First up, I don’t have the patience for anything that involves tools. I want the job done NOW, so anything that isn’t a two minute job with a screwdriver or a hammer is beyond me.
Anyway, this post should really be titled ‘how to ruin a Monday evening in a few simple steps’ because that’s exactly what happened. Here’s the background….
I bought a BMW Z3, and on the initial test drive, noticed that the drivers seat was rocking back and forth, mostly under braking.
The seller claimed they ‘never drove the car hard enough to notice’, and bless the old dear, she was probably telling the truth.
Anyway, a week later and the seat has gotten worse (and the Z3 is being driven properly for the first time in it’s life)
So I did what any decent person would do, and googled it. Turns out the bushings in the seat mechanism go awol after a little while. These are available to buy here, so after plenty googling, I purchased them.
Right, once your bushings arrive, make sure you read EVERY article there is on replacing them. There are a lot. And YouTube videos.
Done that? Brilliant. Now here’s a guide for how to actually do it.
- Spend a good hour cursing the person who invented electric seats
- Spend even longer cursing the person who decided to put electric seats in a BMW Z3, a simple, back to basics roadster
- Do the job after work, on a day when you have other things planned. Budget an hour, but tell yourself you’ll have it done in 20 minutes or so, you know, so you can crack on with the evening. Try to manage your own expectations
- When removing the seats, try and scrape at least one of the runners down the side of the car. Really badly. The deeper the scratch, the better the feeling of satisfaction when you sell it for less than you bought it for.
- Once the seat is out, ignore all the advice about counting the turns and screws on the ‘kebabs’. Just disassemble the entire thing before reading the advice about counting the turns and being meticulous with removing them… Either way you’ll get the same result – total confusion.
- Don’t bother with any grease, or realise that you don’t have any right at the point when:
- the shops are closing
- even if the shops were still open, your drivers seat is in the kitchen
- When you’ve got the new bushings out of the packet, you’ll need to sand them down. This is the easy bit. Get a piece of sandpaper, and rub the bushing on the paper until you’ve lost all the skin on your thumb and a good portion of the skin on your forefinger. Once most of your skin is on the sandpaper, you’re ready to put them in place.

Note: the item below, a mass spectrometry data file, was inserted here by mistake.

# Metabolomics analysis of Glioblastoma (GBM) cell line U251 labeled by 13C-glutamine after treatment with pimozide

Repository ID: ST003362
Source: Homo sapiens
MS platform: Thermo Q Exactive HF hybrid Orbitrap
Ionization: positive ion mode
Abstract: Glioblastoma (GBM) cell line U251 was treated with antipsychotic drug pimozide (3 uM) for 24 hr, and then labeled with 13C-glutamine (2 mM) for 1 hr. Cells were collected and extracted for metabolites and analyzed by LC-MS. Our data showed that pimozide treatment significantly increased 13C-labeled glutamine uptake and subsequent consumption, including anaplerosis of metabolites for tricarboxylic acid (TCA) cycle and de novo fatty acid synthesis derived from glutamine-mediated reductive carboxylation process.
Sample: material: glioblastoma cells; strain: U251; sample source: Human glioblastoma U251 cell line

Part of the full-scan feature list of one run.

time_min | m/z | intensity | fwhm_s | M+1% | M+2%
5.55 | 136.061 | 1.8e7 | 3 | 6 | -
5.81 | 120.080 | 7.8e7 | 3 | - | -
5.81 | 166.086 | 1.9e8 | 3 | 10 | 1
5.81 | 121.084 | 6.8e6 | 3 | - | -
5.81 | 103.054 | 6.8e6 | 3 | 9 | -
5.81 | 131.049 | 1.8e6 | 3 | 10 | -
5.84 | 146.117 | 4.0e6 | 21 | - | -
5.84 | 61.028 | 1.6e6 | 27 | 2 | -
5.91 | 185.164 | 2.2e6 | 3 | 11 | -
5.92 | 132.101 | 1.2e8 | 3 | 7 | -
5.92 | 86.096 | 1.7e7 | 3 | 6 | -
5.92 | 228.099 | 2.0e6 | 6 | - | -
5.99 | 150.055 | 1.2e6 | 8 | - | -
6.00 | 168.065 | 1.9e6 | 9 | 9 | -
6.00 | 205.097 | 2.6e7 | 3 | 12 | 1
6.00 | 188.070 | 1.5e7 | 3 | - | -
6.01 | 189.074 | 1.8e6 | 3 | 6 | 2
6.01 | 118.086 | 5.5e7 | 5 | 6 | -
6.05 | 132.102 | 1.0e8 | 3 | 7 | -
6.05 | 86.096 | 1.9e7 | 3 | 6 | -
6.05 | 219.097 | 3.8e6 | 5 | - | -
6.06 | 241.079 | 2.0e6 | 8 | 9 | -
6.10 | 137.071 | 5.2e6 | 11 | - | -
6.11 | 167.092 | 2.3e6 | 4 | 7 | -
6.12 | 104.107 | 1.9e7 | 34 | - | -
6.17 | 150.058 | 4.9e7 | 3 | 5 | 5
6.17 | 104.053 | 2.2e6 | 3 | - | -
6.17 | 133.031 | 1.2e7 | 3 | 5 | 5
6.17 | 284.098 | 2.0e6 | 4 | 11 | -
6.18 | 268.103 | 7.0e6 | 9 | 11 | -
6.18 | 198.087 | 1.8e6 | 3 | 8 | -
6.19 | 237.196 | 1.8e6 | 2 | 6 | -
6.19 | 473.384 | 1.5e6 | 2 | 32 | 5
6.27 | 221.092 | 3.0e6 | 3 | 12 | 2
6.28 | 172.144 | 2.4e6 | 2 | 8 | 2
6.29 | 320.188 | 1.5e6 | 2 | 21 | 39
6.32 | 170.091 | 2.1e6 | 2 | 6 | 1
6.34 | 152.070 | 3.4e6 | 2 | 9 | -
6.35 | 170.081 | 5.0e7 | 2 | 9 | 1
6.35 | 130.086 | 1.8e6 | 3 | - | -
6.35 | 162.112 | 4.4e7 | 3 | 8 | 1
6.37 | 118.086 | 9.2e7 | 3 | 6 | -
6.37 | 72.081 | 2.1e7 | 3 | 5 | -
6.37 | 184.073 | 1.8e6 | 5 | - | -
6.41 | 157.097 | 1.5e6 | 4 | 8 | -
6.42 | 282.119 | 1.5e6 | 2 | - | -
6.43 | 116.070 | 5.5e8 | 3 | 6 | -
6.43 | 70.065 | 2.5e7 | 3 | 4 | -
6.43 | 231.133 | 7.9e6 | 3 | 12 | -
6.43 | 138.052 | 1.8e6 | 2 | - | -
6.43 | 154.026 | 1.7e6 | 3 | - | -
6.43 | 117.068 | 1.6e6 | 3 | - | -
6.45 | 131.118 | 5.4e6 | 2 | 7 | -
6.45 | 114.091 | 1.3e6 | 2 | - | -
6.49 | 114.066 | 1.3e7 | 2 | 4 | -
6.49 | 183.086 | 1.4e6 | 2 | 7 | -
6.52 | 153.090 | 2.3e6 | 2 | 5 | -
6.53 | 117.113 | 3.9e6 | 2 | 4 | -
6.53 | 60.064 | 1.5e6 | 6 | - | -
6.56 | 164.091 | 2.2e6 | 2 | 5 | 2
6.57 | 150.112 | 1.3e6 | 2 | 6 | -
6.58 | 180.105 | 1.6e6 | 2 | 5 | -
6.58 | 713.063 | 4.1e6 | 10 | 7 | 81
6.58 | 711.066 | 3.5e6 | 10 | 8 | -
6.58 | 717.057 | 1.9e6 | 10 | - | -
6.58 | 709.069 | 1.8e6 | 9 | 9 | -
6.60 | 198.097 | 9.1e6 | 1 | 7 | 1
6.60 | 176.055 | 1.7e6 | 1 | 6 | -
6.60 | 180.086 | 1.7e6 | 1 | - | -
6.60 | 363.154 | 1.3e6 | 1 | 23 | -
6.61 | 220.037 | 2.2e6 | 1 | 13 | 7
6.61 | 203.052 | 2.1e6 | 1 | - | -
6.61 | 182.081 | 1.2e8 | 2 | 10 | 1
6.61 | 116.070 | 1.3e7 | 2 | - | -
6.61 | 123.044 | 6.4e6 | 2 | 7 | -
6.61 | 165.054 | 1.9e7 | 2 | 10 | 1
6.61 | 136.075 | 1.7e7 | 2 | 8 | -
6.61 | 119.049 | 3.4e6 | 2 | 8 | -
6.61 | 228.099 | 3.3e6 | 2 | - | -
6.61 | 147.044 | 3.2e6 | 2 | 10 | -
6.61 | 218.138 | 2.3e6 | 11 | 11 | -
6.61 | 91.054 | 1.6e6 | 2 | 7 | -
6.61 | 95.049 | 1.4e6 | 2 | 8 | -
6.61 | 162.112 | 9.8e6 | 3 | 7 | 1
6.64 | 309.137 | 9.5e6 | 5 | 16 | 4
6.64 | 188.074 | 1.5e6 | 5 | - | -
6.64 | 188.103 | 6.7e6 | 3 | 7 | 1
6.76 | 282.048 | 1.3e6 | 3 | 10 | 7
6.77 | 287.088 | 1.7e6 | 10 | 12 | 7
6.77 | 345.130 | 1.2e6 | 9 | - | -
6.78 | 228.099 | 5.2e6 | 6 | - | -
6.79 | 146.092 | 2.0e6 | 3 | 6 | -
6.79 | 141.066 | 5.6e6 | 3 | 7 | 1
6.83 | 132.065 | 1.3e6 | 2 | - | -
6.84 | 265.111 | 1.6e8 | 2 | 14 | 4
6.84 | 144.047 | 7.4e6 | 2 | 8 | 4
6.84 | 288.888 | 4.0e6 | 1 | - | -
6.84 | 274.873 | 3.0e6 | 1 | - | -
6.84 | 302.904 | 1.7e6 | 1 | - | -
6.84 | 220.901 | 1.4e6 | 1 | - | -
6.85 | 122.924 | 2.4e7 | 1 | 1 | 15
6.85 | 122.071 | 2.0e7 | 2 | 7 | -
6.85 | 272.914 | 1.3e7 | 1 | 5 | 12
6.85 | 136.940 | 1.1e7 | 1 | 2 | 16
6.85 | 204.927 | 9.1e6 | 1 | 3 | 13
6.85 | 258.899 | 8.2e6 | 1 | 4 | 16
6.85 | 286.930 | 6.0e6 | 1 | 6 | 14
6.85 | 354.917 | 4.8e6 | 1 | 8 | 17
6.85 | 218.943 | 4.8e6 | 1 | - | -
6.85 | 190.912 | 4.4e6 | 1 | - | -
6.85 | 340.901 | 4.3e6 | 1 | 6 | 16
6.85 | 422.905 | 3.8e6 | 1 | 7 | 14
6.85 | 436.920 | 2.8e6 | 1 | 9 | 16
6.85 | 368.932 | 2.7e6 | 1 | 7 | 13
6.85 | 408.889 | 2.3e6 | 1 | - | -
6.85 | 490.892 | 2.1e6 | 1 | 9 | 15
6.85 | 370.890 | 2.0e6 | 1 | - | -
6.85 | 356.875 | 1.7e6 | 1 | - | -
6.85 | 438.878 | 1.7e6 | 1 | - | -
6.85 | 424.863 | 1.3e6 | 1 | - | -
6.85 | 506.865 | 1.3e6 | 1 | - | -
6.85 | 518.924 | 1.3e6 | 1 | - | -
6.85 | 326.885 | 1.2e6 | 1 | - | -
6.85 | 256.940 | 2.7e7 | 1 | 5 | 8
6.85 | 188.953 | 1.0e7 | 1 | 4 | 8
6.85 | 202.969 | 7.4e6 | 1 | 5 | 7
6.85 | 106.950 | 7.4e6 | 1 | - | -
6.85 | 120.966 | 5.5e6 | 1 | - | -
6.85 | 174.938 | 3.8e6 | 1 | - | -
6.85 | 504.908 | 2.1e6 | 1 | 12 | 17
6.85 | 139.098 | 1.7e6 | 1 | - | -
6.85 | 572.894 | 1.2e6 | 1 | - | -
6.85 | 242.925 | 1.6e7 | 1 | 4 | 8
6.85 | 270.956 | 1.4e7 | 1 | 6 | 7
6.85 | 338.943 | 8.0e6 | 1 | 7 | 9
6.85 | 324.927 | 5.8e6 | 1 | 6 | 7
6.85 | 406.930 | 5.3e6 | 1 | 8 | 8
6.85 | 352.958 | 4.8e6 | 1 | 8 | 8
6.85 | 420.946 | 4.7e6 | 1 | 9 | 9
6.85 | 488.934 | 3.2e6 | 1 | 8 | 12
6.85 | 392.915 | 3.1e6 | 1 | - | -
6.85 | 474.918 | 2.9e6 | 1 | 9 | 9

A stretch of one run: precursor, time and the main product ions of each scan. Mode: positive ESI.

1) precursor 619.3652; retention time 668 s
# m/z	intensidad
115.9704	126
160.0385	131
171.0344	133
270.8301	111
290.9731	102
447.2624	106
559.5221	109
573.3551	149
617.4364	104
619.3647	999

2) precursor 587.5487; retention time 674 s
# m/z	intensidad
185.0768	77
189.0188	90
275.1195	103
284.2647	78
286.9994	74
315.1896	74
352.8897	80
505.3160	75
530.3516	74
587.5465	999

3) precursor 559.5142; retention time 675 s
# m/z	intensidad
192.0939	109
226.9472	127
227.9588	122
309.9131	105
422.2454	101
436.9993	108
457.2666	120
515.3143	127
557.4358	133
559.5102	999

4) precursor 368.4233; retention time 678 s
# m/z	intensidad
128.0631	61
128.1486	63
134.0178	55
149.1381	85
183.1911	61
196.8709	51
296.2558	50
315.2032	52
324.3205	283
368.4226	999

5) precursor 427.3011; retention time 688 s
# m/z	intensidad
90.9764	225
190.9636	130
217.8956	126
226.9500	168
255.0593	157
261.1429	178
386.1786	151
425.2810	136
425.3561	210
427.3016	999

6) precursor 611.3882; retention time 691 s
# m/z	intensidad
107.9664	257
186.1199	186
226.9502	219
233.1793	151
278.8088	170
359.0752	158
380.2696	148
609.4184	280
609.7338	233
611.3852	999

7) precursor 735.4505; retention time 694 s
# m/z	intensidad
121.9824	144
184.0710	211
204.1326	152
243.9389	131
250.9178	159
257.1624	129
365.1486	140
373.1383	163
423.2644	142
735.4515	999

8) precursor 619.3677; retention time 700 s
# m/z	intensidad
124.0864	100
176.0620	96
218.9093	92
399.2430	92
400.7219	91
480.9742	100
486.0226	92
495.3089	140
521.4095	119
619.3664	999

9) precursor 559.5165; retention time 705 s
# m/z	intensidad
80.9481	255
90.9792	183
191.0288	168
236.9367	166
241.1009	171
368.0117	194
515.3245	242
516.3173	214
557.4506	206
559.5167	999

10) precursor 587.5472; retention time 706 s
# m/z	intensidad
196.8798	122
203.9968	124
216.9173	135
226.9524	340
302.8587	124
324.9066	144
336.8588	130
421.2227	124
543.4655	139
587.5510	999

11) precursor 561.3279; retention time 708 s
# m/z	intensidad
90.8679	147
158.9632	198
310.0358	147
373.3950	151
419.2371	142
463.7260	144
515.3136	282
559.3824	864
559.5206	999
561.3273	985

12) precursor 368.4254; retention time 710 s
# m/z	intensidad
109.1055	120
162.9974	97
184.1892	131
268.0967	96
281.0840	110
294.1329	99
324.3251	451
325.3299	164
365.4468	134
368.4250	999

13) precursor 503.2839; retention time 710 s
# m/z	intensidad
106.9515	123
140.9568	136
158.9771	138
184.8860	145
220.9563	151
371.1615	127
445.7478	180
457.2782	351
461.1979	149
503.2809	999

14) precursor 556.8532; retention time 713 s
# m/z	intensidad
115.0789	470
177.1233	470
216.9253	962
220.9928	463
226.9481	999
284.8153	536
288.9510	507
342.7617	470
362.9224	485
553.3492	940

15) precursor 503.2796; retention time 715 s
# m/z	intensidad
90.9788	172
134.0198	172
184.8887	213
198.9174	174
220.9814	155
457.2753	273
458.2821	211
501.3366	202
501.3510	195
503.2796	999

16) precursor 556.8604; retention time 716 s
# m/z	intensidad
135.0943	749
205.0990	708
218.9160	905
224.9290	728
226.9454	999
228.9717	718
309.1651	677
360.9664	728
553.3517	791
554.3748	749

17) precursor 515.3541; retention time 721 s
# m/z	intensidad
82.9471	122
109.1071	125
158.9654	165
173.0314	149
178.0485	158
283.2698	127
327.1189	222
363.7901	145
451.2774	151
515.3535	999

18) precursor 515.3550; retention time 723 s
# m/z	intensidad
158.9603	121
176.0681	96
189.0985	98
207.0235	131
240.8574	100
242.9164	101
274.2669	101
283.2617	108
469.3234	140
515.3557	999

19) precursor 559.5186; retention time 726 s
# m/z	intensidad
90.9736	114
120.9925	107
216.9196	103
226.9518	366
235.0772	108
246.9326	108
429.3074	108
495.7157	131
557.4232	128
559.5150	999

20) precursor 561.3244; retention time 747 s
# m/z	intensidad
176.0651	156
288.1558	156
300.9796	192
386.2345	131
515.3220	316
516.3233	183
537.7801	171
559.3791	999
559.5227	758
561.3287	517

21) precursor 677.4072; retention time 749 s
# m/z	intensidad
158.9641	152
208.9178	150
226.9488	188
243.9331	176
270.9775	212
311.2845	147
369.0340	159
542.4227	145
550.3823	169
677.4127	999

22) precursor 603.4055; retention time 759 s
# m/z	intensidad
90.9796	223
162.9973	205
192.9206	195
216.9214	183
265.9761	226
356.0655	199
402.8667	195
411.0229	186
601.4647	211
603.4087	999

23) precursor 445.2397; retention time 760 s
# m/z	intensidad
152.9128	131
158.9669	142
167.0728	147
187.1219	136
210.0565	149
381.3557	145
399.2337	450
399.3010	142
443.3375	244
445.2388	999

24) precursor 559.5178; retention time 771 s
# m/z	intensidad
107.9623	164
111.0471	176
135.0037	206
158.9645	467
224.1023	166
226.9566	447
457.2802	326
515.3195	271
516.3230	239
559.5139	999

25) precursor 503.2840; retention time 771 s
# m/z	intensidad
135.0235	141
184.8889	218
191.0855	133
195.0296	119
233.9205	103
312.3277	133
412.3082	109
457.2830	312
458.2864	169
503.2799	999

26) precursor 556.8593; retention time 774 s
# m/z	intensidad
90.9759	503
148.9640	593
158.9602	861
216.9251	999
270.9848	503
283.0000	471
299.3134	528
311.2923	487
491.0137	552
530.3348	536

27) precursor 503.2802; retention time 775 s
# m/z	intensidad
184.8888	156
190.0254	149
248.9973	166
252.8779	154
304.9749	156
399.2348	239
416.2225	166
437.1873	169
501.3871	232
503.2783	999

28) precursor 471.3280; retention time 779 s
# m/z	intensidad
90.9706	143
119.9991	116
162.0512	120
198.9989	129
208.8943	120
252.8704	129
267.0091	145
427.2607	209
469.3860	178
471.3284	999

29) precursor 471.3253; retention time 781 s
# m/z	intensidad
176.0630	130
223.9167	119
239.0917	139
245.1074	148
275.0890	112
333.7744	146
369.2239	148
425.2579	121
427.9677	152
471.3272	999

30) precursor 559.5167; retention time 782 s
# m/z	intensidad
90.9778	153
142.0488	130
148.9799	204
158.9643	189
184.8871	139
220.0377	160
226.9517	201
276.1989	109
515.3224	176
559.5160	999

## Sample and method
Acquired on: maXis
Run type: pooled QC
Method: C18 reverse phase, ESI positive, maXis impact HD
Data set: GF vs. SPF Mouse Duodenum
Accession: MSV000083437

- If the bushings don’t quite fit, use a hammer. Then go and read all of the advice, which tells you NOT to use a hammer.
- Right, now that you’ve got the bushings to fit (thanks to the hammer that you shouldn’t have used), you can put them back into the carriers… Now would be a REALLY good time to realise that ONE of the carriers has an L on it for Left. Which is completely indistinguishable from the other side, and it’s now impossible to tell which is which because you’ve already removed them both.
- Now for the easy bit. All the guides make this bit sound like a piece of cake, and do you know what? It freaking isn’t! You need to get the carrier onto the kebab, and get the entire assembly down into the seat runner… What the guide’s DON’T tell you, is that the stick part of the kebab at the bottom needs to accept the square part of the motor arm, AND that the outside of the kebab needs to push down into the recess on that piece of metal at the end. Otherwise, you’ll never be able to get the torx screw in place. Do you know how many hours it took me to work this out?! ALL OF THE HOURS!
- OK, now for a serious bit of advice. If, like me, you DIDN’T bother measuring or counting the turns or the condition of your kebabs before you removed them, you CAN get away with guessing it…. Look at the first picture on this blog of the kebabs as they came out the car, the one with the long caption, and try to get yours into roughly the same position when you put them back in place… Jobs a good ‘un
- Finally, put the seats back in. By now, it should be dark outside, and cold.
If the seats don’t fit at this stage, you have a choice of four options:
Four options for if you’ve really ballsed up your Z3 seat bushing replacement:
- Repeat steps 1-12 until you’ve got it right
- Buy a MANUAL seat from a scrapyard that works the way a proper car seat should work and fit it without all that fancy electric bollocks that you didn’t need in the first place
- Phone a friend who can weld, sit on the seat, get it in the right position, and pay him to weld it there
- Replace the seat with something you have in the house, like a plastic garden chair
- Set fire to the car